- DHL Express and its vendor Flyaway Express violated federal law by failing to properly compensate package delivery drivers and couriers, according to a class-action lawsuit filed in federal court in Tennessee (Jones v. DHL Express (USA) dba DHL Express and Flyaway Express, LLC., No. 2:20-cv-02595 (W.D. Tenn. Aug. 12, 2020)).
- The defendants paid the plaintiff a flat rate of $120 a day regardless of the number of hours she worked. The lawsuit characterized the defendants' day rate policy as unlawful, as it failed to compensate drivers or couriers for all time worked and failed to provide "overtime premium for all hours worked in excess of 40 per workweek," in compliance with the Fair Labor Standards Act.
- The plaintiff claims that DHL and Flyaway Express are joint employers. "Although DHL does not directly pay delivery drivers or couriers, its policies and practices regarding delivery goals and payment dictated the delivery vendors' ability to pay the delivery drivers or couriers for overtime work," the complaint says.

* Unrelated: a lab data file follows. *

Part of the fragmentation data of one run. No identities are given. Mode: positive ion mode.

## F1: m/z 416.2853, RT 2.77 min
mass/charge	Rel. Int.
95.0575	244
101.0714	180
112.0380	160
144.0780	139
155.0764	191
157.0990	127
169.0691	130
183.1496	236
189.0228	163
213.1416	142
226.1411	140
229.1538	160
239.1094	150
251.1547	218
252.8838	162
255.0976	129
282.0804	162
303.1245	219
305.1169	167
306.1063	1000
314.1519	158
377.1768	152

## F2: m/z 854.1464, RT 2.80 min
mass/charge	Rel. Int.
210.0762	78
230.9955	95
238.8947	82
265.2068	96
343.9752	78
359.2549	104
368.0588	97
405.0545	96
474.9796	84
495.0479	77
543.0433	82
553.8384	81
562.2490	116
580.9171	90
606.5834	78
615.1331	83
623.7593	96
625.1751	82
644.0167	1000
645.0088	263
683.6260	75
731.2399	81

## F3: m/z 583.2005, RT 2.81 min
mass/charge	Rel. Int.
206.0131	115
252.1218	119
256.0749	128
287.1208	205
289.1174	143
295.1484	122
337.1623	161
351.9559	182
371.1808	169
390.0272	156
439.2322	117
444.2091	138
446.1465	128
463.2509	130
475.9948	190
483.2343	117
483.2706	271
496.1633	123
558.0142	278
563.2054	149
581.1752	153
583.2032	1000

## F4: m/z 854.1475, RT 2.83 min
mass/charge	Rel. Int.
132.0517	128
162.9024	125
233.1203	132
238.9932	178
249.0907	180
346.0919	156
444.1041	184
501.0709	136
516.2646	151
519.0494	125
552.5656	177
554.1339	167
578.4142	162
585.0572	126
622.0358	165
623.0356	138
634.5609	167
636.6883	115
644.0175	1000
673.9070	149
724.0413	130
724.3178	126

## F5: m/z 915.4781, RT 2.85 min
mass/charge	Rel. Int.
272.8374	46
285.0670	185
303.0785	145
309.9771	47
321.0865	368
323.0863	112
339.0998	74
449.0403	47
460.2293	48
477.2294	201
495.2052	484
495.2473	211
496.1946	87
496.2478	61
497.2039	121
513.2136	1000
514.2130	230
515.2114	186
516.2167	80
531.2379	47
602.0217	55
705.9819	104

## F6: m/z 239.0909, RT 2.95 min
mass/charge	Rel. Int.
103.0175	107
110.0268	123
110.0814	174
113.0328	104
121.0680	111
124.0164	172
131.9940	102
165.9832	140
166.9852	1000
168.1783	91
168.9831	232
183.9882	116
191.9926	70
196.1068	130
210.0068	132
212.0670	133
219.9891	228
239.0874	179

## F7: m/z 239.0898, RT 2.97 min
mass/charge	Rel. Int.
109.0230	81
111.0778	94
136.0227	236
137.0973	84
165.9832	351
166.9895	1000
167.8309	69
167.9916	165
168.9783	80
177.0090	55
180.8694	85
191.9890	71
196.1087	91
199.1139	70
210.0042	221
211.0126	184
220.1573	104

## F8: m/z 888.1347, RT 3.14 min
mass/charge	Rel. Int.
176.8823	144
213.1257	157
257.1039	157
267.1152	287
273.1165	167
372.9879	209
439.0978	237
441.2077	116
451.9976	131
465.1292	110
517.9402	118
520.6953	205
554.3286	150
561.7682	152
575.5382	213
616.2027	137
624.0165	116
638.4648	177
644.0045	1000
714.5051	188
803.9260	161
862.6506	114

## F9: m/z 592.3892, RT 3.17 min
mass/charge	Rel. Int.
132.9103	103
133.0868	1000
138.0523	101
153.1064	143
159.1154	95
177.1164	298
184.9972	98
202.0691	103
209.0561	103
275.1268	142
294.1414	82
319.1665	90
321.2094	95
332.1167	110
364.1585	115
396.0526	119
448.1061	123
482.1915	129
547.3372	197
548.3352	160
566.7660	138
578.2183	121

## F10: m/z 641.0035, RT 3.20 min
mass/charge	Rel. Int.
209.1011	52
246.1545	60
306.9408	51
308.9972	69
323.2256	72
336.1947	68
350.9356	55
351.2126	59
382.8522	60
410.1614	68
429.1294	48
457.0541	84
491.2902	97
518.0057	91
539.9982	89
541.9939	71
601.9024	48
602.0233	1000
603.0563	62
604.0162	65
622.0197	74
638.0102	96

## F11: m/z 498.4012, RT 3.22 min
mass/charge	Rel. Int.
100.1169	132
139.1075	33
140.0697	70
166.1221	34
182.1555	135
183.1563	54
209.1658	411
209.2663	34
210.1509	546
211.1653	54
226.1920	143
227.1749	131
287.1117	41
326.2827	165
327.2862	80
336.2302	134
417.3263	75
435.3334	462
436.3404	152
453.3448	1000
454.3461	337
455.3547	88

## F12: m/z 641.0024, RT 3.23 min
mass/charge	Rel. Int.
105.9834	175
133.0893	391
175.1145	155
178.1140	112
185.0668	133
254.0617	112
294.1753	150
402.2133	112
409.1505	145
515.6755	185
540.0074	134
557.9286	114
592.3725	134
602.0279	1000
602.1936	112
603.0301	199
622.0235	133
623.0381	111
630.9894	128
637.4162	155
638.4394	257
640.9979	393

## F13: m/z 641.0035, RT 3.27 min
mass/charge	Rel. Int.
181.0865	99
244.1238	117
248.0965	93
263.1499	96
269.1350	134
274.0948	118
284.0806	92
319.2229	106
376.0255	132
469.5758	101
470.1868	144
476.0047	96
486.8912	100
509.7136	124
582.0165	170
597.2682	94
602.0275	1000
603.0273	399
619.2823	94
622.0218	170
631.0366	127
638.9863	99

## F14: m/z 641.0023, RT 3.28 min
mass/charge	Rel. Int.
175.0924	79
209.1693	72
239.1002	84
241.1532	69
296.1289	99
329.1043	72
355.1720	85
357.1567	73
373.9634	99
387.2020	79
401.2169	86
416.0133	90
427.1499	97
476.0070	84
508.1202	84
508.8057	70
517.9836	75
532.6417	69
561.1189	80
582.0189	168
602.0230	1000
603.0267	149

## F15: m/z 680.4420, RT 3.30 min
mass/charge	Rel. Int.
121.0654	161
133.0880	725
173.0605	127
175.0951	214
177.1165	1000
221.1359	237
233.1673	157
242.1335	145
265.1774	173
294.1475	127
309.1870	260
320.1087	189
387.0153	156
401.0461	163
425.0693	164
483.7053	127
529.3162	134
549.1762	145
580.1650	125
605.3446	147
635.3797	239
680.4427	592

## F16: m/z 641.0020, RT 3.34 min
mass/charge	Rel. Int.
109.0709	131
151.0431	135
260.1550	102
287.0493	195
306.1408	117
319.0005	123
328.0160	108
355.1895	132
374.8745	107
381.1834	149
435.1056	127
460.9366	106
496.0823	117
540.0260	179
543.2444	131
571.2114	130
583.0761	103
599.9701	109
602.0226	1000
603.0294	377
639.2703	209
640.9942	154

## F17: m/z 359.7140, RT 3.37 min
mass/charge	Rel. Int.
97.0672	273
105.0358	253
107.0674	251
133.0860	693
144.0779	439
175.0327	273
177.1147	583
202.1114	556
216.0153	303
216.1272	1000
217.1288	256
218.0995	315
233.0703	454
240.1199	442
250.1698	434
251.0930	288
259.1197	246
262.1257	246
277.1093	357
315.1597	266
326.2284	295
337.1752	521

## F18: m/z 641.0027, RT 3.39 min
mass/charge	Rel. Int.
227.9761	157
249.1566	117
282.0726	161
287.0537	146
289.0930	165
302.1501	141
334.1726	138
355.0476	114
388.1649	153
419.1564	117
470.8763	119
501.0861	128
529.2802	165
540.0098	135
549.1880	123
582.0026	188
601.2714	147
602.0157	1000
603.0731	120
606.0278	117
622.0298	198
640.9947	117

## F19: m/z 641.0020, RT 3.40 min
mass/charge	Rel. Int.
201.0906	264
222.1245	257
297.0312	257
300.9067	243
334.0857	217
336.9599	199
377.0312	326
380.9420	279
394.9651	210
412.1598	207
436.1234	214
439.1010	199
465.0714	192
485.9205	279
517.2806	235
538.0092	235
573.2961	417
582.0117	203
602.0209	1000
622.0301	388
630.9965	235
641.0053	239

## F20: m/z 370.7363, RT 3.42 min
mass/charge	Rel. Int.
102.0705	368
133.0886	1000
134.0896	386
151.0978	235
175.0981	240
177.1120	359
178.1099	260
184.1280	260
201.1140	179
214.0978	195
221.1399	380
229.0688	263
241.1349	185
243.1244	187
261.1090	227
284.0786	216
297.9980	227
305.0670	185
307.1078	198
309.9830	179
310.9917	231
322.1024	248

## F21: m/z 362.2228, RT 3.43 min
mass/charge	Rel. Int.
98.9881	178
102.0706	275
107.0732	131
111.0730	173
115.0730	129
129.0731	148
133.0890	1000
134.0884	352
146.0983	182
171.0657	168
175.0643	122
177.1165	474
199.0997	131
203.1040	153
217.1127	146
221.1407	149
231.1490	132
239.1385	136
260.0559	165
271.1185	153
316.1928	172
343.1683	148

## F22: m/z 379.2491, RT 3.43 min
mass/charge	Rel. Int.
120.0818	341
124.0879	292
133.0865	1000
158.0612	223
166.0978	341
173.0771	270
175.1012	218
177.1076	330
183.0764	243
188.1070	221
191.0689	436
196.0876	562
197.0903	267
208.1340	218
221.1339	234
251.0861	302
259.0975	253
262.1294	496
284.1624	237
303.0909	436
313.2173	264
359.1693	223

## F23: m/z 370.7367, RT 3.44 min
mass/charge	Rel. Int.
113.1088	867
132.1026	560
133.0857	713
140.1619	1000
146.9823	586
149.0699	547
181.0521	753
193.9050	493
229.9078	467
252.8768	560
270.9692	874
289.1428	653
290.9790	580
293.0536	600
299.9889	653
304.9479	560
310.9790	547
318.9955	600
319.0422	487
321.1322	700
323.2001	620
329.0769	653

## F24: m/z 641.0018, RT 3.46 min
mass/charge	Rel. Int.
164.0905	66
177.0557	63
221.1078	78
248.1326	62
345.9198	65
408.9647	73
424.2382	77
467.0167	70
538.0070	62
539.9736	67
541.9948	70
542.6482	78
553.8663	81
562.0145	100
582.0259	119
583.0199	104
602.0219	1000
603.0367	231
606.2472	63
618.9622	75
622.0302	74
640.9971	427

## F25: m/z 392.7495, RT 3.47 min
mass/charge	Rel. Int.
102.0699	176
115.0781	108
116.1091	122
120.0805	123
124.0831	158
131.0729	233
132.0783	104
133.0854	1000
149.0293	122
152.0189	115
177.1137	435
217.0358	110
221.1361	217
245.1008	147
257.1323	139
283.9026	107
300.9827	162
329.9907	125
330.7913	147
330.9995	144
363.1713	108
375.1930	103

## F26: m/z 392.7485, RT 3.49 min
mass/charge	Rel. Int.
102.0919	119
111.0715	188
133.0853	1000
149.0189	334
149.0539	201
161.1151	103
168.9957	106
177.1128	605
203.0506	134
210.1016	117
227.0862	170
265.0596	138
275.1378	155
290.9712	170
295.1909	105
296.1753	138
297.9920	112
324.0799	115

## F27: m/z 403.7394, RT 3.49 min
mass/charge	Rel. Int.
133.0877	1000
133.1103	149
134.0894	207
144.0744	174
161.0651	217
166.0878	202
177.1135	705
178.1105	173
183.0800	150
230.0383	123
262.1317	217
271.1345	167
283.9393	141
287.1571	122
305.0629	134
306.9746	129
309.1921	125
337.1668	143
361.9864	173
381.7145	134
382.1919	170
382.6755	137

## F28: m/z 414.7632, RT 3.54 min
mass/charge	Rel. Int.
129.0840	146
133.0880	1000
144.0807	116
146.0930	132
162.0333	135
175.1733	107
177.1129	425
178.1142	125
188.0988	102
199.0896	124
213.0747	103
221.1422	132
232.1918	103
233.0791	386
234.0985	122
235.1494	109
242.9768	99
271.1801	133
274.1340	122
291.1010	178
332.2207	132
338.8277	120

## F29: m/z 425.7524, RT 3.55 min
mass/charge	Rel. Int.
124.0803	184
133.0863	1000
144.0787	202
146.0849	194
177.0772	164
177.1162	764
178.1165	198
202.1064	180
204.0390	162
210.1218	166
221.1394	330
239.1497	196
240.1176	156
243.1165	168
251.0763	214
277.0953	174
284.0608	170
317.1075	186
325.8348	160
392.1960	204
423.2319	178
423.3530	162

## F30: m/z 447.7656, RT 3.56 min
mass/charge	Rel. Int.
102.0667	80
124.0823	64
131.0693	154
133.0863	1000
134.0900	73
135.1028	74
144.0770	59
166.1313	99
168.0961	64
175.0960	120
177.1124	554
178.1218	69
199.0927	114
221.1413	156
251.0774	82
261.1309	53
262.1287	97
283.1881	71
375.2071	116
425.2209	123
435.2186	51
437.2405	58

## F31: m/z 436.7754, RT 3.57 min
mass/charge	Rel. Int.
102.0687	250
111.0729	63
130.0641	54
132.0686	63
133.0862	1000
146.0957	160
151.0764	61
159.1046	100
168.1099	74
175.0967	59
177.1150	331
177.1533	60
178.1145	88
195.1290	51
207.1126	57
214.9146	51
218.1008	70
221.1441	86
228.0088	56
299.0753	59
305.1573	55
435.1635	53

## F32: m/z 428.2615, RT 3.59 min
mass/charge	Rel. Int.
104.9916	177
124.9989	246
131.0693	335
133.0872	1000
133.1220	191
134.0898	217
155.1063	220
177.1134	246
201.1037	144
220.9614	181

When two businesses are found to be joint employers, both can be held liable for legal violations. Employment situations that involve contracting arrangements, franchise relationships and staffing agencies often lead to claims of joint employment status.
Control can be an important consideration in determining whether a corporate entity is a joint employer. Earlier this year, the National Labor Relations Board (NLRB) put into place a rule stating that an entity may be considered a joint employer of another's workers only if it exercises substantial direct and immediate control over the employees' essential terms of employment such as wages, benefits, hours of work, hiring, discharge, discipline, and supervision.
Some employers have been successful in arguing that they were not a joint employer because they did not exercise sufficient control over workers. McDonald's, for example, prevailed in court when it argued that it was not a joint employer of workers at its franchisee-owned locations. The 9th U.S. Circuit Court of Appeals held in October that the chain was not a joint employer in part because it didn't have control over the franchise workers' wages, hours and working conditions.
McDonald's was also successful in December 2019 in arguing that it wasn't a joint employer when the NLRB approved a settlement involving McDonald's franchises that absolved the corporation from joint employment responsibility for certain alleged labor violations.